Identify the version that, with regards to version numbering, directly precedes the version you’d like to add. For example, if you have the following commit tree:

digraph original_dag {
node [shape=square]
subgraph cluster_master {
    bs -> as
    as [label="1.0-scripts"]
    bs [label="2.0-scripts"]
    label = "master"
    color = white
subgraph cluster_pristine {
    b -> a
    a [label="1.0"]
    b [label="2.0"]
    label = "pristine"
    color = white
bs -> b
as -> a

And you are adding the 1.1 version, 1.0 and 1.0-scripts are the tags immediately preceding this version. Create temporary branches (we’ll name them tmaster and tpristine) pointing to these tags:

git checkout -b tmaster
git reset --hard 1.0-scripts
git checkout -b tpristine
git reset --hard 1.0

Find the committer date associated with the tmaster commit using git show tmaster and note it somewhere:

DATE=`git show tmaster --pretty="format:%cd" | head -n1`

Next, begin performing ordinary procedure for preparing the pristine copy. There are two caveats: you will need to use --force to make wizard prepare-pristine not complain about not being on the pristine branch, and you will need to falsify the author and committer time on the commits to be the times we noted down previously:

# on the tpristine branch
wizard prepare-pristine $APP-$VERSION --force
git tag $APP-$VERSION


The date falsification is necessary to make Git prefer the later version tag when a commit has this (newer) commit and the most up-to-date version as merge parents. By default Git prefers the temporally closest commit.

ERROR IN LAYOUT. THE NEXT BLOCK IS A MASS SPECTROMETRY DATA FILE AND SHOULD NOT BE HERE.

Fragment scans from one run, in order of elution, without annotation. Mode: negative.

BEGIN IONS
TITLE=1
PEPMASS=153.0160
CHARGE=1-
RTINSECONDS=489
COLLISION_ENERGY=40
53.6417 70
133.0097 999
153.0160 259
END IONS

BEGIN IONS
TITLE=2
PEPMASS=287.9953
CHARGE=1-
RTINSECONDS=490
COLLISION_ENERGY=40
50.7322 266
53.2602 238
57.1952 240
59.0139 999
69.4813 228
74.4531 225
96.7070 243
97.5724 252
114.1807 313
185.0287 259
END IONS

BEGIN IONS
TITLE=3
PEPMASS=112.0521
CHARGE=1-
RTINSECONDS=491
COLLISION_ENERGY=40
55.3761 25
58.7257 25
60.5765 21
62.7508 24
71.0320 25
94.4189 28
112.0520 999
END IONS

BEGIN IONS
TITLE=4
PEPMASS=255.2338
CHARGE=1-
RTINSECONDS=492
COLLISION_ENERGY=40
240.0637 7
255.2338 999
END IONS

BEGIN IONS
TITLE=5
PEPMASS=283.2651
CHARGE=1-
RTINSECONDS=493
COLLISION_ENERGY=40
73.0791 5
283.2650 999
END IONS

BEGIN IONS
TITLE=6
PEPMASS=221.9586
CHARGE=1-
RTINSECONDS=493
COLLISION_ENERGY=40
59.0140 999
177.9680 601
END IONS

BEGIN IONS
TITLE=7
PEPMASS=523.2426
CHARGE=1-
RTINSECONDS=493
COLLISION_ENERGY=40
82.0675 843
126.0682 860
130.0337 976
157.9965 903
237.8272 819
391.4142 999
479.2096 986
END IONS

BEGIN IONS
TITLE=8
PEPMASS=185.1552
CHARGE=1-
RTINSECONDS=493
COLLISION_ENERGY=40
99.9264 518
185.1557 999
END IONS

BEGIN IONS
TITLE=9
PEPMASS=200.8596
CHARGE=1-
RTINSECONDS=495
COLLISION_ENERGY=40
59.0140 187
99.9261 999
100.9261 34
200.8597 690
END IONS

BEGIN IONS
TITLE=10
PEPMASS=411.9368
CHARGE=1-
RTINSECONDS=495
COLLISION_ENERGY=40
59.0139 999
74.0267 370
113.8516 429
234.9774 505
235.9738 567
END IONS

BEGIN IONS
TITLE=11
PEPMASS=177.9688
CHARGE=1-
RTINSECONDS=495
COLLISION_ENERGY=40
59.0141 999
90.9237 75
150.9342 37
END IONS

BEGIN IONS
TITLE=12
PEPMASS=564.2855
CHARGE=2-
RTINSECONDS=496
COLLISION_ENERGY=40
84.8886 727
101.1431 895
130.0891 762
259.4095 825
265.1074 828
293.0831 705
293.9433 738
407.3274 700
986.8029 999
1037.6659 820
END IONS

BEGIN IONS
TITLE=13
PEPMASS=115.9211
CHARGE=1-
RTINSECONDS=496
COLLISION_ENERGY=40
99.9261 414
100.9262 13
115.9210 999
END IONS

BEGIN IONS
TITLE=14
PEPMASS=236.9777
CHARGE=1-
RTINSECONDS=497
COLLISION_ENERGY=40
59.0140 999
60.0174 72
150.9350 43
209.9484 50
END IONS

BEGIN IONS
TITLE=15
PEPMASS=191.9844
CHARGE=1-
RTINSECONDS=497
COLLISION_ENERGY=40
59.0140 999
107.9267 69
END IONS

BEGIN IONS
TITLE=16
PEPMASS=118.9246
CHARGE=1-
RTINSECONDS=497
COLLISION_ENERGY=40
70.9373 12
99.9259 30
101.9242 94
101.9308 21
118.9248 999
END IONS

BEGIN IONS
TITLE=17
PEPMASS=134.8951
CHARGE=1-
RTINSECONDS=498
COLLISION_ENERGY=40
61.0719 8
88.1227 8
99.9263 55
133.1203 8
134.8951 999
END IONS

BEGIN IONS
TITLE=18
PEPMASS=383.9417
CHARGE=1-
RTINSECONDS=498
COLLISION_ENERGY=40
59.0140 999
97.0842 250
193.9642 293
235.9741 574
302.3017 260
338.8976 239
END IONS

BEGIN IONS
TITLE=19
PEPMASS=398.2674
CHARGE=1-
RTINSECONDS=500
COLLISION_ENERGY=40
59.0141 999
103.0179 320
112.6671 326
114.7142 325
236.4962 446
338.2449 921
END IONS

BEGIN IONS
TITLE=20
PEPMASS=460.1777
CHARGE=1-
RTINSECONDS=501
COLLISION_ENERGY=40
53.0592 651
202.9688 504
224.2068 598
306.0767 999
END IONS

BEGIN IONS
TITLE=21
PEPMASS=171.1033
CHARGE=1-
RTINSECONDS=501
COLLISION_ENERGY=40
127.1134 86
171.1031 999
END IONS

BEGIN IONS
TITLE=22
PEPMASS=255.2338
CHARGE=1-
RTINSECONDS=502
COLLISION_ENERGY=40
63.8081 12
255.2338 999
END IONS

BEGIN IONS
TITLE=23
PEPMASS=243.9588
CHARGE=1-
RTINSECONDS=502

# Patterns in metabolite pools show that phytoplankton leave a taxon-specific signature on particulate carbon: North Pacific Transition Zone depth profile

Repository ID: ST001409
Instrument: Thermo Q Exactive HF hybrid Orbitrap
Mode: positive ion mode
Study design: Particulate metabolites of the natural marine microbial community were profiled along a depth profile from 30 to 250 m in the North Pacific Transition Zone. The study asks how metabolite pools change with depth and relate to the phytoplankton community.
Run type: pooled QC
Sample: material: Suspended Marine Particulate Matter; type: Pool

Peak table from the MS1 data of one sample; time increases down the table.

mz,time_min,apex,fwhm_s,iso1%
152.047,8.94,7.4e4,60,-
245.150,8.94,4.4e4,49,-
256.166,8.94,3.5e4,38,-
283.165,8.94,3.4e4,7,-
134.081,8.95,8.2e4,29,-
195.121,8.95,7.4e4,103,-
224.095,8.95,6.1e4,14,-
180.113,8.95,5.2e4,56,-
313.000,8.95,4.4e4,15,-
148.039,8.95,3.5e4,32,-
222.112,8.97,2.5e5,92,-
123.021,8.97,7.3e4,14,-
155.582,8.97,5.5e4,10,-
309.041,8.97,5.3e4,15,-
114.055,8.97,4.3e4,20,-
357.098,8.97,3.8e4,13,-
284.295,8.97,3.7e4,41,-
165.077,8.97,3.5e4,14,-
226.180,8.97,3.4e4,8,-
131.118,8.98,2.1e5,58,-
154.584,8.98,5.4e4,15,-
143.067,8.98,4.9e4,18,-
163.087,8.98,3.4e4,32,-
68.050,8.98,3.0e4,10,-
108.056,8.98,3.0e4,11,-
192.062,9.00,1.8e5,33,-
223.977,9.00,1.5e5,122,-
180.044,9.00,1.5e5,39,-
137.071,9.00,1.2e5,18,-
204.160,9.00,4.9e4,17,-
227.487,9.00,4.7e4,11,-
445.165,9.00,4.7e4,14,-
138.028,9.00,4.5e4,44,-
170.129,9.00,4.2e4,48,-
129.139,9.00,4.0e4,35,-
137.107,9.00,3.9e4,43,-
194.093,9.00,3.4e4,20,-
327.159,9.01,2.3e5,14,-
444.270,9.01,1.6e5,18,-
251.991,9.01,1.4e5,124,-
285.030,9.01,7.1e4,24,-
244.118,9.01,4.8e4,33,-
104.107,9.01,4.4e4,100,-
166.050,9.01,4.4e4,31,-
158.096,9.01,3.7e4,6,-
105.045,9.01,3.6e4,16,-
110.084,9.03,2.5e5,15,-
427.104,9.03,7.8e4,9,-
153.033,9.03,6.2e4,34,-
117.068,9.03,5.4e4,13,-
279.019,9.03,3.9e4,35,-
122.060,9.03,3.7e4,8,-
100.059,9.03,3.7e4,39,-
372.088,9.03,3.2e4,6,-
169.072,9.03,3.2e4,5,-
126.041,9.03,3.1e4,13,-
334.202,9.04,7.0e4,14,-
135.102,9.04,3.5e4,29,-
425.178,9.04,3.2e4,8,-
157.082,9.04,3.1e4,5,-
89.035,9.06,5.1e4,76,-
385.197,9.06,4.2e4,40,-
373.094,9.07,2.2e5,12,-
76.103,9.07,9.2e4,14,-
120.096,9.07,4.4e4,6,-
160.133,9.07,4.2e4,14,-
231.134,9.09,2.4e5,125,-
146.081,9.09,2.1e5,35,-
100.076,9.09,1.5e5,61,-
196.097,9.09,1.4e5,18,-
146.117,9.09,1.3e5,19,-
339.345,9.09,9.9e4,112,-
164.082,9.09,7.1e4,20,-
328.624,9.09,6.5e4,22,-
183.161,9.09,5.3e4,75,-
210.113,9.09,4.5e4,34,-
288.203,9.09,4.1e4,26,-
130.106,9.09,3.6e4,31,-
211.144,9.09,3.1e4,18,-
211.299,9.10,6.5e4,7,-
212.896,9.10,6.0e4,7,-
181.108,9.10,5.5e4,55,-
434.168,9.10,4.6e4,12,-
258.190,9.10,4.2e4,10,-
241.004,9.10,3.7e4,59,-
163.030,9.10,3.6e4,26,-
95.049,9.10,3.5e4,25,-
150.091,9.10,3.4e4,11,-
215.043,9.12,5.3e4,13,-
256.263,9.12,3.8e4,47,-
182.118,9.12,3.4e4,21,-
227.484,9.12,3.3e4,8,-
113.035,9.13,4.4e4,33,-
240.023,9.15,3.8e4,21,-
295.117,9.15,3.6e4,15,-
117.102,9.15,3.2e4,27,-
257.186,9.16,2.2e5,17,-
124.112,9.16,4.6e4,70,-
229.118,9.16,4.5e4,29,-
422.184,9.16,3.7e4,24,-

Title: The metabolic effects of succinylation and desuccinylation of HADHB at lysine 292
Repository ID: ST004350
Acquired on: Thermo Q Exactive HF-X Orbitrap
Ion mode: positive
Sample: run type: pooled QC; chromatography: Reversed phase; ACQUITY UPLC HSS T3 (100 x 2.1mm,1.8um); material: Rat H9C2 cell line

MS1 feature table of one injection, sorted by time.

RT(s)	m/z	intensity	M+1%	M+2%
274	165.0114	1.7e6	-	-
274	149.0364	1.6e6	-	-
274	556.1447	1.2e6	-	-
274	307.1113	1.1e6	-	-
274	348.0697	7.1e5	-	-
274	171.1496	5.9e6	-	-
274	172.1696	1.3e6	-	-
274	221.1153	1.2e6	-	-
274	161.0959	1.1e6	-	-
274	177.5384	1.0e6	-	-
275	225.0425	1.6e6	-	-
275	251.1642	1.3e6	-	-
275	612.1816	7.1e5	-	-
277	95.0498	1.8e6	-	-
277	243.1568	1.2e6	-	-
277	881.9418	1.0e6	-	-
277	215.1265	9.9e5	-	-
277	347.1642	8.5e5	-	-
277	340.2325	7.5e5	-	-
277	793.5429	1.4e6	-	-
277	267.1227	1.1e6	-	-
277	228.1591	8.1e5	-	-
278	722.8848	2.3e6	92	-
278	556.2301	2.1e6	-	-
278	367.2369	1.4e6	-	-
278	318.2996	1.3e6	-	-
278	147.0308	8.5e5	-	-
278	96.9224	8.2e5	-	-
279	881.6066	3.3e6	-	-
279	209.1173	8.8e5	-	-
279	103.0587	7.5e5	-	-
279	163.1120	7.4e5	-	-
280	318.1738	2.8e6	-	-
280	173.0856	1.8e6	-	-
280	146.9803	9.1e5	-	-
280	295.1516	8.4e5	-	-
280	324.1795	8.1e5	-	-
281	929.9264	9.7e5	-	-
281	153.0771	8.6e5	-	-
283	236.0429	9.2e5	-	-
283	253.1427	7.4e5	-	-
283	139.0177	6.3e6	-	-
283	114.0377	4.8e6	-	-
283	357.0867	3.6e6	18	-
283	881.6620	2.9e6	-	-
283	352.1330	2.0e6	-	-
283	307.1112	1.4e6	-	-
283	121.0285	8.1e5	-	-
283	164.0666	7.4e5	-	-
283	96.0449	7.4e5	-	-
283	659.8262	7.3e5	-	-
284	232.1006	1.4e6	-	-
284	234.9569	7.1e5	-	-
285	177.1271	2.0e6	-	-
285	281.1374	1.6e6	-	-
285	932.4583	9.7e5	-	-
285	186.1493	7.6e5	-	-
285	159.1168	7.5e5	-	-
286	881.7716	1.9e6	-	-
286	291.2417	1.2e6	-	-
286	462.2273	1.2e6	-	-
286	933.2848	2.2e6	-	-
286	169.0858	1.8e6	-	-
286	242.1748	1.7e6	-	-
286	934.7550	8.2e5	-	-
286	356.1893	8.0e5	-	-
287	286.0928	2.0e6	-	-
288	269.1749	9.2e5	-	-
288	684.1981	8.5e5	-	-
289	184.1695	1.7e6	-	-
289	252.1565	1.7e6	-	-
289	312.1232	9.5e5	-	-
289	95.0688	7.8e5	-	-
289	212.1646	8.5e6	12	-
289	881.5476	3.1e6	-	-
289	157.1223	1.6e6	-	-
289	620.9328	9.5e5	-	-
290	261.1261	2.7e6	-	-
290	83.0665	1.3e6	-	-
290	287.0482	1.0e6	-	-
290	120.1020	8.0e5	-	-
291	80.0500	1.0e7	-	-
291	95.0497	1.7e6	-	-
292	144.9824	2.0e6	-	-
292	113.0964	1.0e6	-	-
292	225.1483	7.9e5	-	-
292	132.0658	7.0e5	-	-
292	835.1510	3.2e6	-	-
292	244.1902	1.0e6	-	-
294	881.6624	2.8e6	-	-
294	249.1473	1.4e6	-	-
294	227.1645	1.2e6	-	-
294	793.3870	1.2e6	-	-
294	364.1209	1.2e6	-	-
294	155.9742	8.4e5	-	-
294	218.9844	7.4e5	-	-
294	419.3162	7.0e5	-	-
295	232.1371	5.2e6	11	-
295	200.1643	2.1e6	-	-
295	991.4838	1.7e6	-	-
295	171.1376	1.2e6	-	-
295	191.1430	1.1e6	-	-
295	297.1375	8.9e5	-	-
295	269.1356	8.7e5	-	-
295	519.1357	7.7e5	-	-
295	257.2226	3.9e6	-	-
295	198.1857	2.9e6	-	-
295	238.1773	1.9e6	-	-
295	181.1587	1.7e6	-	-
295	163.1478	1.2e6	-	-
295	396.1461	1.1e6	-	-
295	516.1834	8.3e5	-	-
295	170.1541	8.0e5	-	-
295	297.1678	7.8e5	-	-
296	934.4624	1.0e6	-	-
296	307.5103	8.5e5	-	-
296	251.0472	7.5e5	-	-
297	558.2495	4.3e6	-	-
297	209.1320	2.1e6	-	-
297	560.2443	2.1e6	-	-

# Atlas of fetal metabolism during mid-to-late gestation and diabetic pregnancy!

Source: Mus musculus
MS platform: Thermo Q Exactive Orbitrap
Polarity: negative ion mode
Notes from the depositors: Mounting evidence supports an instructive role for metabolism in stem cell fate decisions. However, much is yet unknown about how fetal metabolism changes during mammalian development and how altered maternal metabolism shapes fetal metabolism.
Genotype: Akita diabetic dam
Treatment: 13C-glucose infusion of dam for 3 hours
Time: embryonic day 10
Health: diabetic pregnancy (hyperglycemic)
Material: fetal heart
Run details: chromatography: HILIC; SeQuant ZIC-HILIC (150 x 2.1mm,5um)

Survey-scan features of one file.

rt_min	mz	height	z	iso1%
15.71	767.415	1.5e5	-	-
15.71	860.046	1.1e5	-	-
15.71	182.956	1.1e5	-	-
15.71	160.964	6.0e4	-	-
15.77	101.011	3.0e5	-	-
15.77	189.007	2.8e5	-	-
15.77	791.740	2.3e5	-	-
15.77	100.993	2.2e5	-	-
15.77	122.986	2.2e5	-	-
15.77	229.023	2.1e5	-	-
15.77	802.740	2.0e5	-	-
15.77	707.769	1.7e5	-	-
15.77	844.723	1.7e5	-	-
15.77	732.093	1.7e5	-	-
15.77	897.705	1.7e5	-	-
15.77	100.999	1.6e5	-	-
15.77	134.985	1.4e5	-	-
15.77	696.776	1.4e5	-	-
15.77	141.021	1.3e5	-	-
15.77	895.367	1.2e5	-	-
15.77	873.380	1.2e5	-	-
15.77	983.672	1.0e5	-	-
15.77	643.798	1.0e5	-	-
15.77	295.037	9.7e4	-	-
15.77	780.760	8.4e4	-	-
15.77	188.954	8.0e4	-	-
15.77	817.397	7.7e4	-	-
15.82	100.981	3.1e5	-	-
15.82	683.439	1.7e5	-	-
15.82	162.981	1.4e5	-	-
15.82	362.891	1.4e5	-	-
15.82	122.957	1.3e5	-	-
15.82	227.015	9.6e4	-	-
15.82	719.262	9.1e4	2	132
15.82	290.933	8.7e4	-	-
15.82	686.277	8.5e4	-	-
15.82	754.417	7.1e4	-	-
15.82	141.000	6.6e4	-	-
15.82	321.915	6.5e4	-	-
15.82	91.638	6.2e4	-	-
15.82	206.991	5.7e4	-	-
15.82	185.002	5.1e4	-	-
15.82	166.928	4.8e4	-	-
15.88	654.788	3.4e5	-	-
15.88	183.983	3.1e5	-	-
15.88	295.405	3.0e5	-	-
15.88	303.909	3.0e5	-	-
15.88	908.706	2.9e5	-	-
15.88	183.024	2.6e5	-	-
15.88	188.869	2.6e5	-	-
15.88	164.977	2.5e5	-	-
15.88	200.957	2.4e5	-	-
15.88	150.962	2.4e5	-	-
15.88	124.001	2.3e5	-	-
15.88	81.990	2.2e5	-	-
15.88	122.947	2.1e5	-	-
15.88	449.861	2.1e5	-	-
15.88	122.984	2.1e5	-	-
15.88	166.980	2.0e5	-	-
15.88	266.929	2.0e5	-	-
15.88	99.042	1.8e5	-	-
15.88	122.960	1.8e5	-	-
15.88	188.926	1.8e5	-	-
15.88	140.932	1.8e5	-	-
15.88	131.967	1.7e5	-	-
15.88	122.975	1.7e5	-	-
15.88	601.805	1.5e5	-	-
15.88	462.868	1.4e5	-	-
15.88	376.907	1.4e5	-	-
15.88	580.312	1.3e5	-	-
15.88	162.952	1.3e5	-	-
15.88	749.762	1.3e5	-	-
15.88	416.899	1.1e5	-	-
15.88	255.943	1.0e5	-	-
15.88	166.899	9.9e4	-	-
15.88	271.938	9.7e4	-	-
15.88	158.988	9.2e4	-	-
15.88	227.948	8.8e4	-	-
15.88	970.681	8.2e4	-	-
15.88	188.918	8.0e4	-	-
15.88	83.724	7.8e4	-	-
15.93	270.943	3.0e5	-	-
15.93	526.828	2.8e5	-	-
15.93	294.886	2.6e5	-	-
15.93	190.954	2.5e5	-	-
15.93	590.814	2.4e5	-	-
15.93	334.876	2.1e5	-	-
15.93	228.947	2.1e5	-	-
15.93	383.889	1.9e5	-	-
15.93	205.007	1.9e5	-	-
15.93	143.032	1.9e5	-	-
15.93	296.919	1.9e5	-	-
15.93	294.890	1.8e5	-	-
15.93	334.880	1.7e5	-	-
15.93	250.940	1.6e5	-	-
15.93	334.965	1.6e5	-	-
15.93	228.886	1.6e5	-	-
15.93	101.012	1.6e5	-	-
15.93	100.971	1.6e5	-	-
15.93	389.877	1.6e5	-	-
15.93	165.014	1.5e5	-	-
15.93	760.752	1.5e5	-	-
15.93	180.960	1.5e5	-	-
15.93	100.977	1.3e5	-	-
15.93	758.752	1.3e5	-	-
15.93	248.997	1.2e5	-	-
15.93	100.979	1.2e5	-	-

Next, merge the changes to the scriptsified tmaster (not master!) copy, and falsify the dates as well:

git checkout tmaster
git merge tpristine --no-commit
# resolve conflicts
git tag $APP-$VERSION-scripts

Note that we are creating a tag, because otherwise there is not an easy way to refer to this non-HEAD tag. On a scripts server with Wizard pointed at the latest version, run:

cd tests
cd testdir_install_$APP_$VERSION
wizard prepare-config

Note that $VERSION is specified explicitly. If there are changes, manually restore any custom changes we may have made, then amend your commit and push back:

# you probably lost your environment variable
DATE=`git show HEAD --pretty="format:%ad" | head -n1`
env GIT_AUTHOR_DATE="$DATE" GIT_COMMITTER_DATE="$DATE" git commit --amend -a
git tag -d $APP-$VERSION-scripts
git tag $APP-$VERSION-scripts
git push --force --tags

And on your now invalid version, grab the new version:

git fetch --tags --force $REMOTE

Note that there is no need to reset the master branch, which hasn’t changed.